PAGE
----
Delegates are set to gather in Buenos Aires on 16 October for the 18th edition of the ALTA AGM & Airline Leaders Forum – an event that takes place against a backdrop of positive developments relating to Covid-19 but with challenges emerging elsewhere.
In terms of the pandemic’s impact on the airline industry, the Latin America and Caribbean region is now mercifully free of most of the travel restrictions that weighed so heavily on demand for two years.
That shift in fortunes is reflected in the resurgence of passenger demand across the region over the past few months, with Latin America and the Caribbean leading the way globally in terms of the traffic recovery.
The Leaders Forum’s host country of Argentina reflects those improving fortunes. The latest data from civil aviation authority ANAC shows passenger numbers at the country’s carriers were down just 13% from pre-crisis levels in August this year, at around 1.26 million, versus 1.45 million in 2019.
This year’s numbers were significantly more than double the 550,000 passengers carried in August 2021.
That strong recovery comes despite Argentina’s market seeing the exit of two significant players since 2019: LATAM Airlines Group’s Argentina unit and Norwegian Air Argentina.
Leading the way is flag carrier Aerolineas Argentinas – under chief executive Pablo Ceriani – which accounted for 871,000 of those passengers in August 2022, or almost 70% of the market. Low-cost carrier Flybondi carried 202,000, while ultra-low-cost operator JetSmart carried 179,000.
Amid the recovery of Argentina’s connectivity, Aerolineas announced a number of new routes in September, including four services to Brazil, as part of what Ceriani describes as a “commercial strategy to continue expanding the flight network with Brazil and continue promoting regional connectivity”.
And as the airline seeks profitability, Ceriani says Aerolineas will “continue to improve its performance with growth and expansion”. Notably, Cirium fleets data suggests the SkyTeam carrier’s fleet is now significantly larger than it was at the same point in 2019.
Away from passenger operations, the Latin America and Caribbean region’s cargo market has also been performing strongly, with IATA recently noting airlines “have shown optimism by introducing new services and capacity, and in some cases investing in additional aircraft for air cargo in the coming months”.
But as airlines head into 2023, outside factors are once again raising anxiety in the industry.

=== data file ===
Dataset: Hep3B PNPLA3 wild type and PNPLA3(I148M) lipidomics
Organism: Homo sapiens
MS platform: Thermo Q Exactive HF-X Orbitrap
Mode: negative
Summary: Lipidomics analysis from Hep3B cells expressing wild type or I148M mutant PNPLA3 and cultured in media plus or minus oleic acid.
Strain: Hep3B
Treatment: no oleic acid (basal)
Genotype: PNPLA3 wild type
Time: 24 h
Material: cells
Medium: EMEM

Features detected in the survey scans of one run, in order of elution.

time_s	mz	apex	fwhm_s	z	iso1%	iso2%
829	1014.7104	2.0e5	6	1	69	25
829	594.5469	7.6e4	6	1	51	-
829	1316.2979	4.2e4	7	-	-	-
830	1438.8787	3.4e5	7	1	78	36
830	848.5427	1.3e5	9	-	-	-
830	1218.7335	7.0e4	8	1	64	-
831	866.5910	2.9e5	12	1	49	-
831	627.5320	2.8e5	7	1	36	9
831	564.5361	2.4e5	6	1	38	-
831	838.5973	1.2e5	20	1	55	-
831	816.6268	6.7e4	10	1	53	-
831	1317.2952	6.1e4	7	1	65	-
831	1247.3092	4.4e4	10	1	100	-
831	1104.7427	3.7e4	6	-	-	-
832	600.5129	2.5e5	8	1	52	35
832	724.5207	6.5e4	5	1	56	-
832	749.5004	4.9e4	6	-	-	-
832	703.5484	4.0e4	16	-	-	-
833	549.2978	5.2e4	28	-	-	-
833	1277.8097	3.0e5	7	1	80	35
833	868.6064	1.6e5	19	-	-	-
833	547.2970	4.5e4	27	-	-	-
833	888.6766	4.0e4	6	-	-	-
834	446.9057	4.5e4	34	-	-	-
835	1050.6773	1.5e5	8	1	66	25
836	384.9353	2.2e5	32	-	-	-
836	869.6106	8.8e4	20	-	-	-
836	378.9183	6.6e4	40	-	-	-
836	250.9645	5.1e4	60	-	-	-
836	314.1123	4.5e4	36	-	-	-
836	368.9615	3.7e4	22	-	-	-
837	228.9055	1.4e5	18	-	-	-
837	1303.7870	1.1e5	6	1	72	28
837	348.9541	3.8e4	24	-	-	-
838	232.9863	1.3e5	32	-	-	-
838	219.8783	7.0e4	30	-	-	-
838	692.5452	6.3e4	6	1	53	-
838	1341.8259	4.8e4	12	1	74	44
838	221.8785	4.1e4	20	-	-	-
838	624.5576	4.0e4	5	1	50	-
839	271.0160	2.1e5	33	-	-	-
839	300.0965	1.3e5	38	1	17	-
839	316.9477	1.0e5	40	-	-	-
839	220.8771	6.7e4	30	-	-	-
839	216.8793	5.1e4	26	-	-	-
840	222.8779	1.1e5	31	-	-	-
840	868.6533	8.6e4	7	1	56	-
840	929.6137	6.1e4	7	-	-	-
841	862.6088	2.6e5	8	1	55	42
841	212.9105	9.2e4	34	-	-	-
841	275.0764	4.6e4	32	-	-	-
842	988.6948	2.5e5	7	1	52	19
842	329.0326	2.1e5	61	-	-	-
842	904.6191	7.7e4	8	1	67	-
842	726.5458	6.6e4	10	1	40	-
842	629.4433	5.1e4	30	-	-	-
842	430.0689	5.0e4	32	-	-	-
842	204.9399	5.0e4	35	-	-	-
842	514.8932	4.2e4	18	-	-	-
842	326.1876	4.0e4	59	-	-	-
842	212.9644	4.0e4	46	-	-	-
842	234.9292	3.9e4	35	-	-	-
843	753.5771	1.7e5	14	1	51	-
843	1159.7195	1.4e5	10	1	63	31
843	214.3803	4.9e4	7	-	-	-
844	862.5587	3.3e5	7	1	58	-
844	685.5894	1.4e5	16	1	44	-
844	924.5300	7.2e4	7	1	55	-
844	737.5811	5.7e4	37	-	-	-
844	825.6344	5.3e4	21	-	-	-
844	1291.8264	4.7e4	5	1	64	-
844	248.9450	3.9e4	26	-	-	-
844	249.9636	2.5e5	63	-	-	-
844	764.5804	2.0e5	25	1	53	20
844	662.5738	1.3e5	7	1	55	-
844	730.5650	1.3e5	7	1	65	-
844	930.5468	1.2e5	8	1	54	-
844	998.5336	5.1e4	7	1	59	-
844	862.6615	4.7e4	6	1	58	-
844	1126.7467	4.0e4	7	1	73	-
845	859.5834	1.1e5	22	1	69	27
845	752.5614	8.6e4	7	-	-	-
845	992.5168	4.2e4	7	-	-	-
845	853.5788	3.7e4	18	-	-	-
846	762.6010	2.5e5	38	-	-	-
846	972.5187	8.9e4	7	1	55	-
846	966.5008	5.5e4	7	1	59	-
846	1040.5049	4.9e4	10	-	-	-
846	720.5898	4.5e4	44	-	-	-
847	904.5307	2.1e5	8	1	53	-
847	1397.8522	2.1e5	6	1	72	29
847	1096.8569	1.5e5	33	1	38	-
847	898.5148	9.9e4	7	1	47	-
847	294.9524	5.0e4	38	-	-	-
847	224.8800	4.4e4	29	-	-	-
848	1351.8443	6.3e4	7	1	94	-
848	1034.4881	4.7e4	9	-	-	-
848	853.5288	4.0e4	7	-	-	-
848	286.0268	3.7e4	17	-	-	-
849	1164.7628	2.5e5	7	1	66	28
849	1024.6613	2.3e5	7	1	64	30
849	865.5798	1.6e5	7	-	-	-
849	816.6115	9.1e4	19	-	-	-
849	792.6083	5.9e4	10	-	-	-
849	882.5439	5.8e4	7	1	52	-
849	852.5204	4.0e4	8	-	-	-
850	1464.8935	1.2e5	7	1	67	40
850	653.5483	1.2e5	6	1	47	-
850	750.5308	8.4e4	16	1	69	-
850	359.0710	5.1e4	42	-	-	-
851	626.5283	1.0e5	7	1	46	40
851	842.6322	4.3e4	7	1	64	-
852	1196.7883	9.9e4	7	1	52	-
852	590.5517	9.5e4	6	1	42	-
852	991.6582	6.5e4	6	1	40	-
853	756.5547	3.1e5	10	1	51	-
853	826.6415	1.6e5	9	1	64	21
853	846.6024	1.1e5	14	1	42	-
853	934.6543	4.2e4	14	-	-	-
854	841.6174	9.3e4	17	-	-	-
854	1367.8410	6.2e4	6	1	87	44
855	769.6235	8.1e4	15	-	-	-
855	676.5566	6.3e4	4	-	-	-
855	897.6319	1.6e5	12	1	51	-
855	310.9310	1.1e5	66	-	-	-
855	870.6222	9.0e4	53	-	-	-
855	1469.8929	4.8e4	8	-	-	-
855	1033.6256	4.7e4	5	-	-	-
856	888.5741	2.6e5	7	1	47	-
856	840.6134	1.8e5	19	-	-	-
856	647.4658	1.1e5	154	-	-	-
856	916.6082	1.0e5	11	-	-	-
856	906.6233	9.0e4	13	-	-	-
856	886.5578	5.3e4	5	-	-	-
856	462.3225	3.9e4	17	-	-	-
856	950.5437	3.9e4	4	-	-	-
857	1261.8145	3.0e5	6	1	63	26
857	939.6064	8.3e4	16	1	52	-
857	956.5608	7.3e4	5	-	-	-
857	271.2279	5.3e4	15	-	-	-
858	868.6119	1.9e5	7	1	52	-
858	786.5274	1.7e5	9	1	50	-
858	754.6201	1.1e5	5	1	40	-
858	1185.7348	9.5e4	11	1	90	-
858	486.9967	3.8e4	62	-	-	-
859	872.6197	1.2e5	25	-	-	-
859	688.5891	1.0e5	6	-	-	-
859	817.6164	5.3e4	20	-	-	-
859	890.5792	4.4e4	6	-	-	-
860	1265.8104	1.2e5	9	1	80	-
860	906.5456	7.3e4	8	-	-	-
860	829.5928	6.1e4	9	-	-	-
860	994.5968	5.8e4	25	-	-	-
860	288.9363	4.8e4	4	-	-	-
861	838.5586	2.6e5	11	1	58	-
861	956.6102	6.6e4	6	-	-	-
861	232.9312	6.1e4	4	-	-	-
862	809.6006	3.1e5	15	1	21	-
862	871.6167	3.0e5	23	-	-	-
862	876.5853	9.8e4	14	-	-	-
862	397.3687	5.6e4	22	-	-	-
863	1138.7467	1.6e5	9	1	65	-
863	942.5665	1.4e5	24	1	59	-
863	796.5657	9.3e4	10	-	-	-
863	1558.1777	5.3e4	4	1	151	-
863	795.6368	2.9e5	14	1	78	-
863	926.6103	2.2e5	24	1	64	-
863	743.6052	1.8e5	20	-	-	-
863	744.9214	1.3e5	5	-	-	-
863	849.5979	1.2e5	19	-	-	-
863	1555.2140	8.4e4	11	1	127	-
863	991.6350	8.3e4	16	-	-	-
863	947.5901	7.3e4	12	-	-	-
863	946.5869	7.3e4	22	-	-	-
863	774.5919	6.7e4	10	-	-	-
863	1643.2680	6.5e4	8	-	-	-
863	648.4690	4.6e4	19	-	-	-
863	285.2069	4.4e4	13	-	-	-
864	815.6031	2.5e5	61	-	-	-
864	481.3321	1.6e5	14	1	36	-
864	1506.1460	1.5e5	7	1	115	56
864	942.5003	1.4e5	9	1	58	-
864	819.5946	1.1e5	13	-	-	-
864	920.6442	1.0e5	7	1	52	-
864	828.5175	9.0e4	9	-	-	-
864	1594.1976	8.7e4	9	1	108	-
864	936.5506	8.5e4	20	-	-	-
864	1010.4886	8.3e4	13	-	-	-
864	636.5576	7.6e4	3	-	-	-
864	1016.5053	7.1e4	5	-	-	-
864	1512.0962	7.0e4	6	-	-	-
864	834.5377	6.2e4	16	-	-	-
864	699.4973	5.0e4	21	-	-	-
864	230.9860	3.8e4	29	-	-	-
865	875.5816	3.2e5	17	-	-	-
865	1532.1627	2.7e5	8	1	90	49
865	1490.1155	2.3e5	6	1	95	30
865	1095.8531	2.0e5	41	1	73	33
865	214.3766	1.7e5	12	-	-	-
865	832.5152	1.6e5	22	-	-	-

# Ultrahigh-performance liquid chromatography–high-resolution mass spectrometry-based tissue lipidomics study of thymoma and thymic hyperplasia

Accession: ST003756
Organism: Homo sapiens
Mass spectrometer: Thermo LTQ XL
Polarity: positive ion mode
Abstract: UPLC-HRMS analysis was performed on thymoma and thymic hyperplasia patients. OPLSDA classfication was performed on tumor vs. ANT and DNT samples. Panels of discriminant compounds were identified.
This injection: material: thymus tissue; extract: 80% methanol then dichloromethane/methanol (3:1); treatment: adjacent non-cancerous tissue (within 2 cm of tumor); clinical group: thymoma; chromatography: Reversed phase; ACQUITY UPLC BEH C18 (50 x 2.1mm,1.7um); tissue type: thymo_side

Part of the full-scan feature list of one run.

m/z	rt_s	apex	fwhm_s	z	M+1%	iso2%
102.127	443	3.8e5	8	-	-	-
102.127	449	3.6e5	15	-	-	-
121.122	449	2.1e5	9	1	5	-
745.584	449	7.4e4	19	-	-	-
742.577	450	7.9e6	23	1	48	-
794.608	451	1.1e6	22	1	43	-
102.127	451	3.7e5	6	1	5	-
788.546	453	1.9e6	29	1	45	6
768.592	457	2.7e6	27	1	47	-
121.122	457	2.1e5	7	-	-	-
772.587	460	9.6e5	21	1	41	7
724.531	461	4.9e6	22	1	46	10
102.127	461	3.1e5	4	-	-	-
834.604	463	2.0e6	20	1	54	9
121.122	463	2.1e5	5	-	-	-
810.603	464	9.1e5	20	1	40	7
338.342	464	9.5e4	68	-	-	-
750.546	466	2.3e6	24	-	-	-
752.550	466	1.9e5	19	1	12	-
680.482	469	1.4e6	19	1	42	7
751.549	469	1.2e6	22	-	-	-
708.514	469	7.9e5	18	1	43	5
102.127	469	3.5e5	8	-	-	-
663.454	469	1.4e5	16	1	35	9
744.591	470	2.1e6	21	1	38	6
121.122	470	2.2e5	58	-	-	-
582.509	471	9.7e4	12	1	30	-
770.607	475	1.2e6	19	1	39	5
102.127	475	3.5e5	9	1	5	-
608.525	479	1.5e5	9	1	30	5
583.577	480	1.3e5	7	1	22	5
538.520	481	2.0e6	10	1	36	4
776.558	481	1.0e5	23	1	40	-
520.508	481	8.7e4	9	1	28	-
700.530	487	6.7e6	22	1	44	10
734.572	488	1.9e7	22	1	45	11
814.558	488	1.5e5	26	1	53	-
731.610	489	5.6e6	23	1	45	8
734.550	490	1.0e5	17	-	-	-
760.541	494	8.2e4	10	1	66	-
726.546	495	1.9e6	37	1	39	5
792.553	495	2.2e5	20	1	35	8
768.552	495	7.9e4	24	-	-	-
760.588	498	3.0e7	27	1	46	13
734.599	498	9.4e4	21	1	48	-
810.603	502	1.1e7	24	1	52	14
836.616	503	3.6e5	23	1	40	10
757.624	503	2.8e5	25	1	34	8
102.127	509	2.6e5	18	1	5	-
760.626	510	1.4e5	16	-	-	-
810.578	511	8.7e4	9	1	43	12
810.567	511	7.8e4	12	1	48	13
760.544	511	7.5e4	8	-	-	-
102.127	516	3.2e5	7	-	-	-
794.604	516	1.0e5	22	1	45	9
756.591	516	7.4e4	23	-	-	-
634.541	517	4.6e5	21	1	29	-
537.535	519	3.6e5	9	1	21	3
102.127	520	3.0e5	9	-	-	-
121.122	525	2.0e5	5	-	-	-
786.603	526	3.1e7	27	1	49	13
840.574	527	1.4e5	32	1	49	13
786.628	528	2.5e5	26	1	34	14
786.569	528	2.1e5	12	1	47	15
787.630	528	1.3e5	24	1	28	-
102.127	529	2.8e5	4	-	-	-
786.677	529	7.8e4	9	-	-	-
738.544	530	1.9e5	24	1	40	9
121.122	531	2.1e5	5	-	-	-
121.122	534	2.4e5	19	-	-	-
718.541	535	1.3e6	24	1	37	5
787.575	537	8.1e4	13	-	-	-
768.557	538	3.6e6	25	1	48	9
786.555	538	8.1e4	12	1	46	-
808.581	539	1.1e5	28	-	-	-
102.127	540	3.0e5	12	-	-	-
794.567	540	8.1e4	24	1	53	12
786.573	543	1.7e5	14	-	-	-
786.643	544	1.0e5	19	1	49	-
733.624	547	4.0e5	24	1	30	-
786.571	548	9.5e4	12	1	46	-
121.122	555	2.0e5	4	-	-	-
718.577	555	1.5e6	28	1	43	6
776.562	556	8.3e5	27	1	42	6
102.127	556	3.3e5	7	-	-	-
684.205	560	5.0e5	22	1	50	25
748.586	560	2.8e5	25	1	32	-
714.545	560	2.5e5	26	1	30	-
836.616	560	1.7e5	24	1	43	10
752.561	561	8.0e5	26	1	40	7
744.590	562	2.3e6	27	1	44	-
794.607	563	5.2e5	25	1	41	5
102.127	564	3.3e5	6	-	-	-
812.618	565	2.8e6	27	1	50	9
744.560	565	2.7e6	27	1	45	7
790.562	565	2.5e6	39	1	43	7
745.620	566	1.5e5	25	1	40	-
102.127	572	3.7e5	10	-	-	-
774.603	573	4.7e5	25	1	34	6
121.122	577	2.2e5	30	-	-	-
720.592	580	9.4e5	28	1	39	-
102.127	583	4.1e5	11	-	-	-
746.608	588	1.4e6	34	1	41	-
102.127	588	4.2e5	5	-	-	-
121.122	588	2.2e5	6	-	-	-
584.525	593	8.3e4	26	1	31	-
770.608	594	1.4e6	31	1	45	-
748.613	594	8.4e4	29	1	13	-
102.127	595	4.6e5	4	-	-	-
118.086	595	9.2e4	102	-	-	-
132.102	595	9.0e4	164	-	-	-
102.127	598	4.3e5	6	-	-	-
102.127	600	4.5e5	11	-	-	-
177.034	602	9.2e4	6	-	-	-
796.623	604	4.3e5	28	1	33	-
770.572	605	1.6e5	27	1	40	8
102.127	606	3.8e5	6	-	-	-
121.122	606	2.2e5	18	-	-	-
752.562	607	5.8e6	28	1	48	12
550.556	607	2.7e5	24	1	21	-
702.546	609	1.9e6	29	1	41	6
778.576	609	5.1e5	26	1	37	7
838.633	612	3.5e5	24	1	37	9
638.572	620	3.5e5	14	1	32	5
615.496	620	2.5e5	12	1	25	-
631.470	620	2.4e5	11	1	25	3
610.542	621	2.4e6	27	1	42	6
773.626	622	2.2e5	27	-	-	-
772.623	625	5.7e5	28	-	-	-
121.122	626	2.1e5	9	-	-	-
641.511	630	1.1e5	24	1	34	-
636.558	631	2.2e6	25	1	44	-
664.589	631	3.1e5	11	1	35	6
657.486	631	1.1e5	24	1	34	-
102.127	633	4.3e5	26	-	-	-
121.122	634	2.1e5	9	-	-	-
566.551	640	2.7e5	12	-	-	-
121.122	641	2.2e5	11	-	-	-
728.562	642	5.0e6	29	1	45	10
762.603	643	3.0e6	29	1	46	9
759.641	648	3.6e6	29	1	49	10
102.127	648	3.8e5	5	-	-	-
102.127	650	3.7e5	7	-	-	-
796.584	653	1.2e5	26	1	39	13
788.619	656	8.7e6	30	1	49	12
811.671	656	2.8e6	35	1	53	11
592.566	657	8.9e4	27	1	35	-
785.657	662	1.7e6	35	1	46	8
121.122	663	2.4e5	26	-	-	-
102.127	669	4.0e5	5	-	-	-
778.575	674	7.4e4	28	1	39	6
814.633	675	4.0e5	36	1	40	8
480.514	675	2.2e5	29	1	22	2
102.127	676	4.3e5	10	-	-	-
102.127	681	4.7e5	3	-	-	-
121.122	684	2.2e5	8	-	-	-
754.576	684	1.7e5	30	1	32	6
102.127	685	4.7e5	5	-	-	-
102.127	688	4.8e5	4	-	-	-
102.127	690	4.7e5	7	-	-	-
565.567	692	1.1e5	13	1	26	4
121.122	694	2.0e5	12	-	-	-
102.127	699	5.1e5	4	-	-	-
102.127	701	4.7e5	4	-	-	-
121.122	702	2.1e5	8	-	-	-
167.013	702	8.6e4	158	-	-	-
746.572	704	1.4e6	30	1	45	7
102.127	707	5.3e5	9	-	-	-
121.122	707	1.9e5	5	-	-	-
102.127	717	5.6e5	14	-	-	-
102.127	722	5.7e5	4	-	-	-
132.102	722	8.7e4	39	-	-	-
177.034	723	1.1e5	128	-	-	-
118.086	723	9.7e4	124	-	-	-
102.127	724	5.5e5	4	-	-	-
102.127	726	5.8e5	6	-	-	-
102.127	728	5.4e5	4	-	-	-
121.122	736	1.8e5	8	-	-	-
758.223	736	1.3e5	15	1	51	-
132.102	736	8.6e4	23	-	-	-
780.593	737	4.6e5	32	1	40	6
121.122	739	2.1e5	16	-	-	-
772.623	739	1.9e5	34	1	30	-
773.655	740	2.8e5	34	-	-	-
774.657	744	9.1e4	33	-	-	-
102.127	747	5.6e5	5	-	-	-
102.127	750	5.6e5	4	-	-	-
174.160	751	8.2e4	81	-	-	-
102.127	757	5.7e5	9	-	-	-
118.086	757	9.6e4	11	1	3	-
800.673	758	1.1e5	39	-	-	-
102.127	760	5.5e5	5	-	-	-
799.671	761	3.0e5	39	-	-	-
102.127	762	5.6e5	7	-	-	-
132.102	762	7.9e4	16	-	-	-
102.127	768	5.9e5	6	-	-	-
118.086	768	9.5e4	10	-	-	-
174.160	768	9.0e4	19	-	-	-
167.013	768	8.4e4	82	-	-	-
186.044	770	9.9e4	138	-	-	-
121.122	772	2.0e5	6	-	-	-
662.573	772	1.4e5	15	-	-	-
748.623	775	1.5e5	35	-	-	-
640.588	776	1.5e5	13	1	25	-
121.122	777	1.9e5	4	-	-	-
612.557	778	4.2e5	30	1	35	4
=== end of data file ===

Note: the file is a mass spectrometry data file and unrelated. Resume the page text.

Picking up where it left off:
Amid high inflation and oil prices, and fears of a global recession, the better-than-expected performance by many Latin American economies during 2022 is expected to give way to a more challenging 2023.
S&P Global, for example, said in late September that it expects Latin American economies to shift into “low-trend growth by the end of this year and into 2023, as more challenging external dynamics weaken exports in the region, and waning confidence takes a toll on domestic demand”.
It now expects Latin American GDP to expand by 0.9% in 2023, compared with a previous assumption of 1.8%.
S&P cites “uncertainty over the trajectory of the US economy, with a shallow recession now expected in the first half of 2023” as a key downside risk to GDP in the Latin America region.
But discussing the global outlook in September, the director general of global airline industry association IATA, Willie Walsh, was still optimistic.
“The recovery and the pace for the recovery have been good, and I think it’s clear that many airlines are generating good cash balances as we go through this period and seek to prepare their balance sheets and strengthen their liquidity,” he says.
“It’s a challenging environment, but I think most airline management teams will be looking at the positives and reflecting on what they need to do to address some of the headwinds.”
IATA’s chief economist, Marie Owens Thomsen, expands on Walsh’s view, contrasting the current “job-rich economic slowdown” with the “jobless economic recovery” that followed the global financial crisis.
And that contrasting picture is important when it comes to the travel demand trend.
“While inflation will reduce the purchasing power of those wages earned, it’s more important that more people are earning, than the impact of inflation on consumption at this current junction,” Owens Thomsen says.
“So that’s very supportive and should mitigate any fears of a major recession.”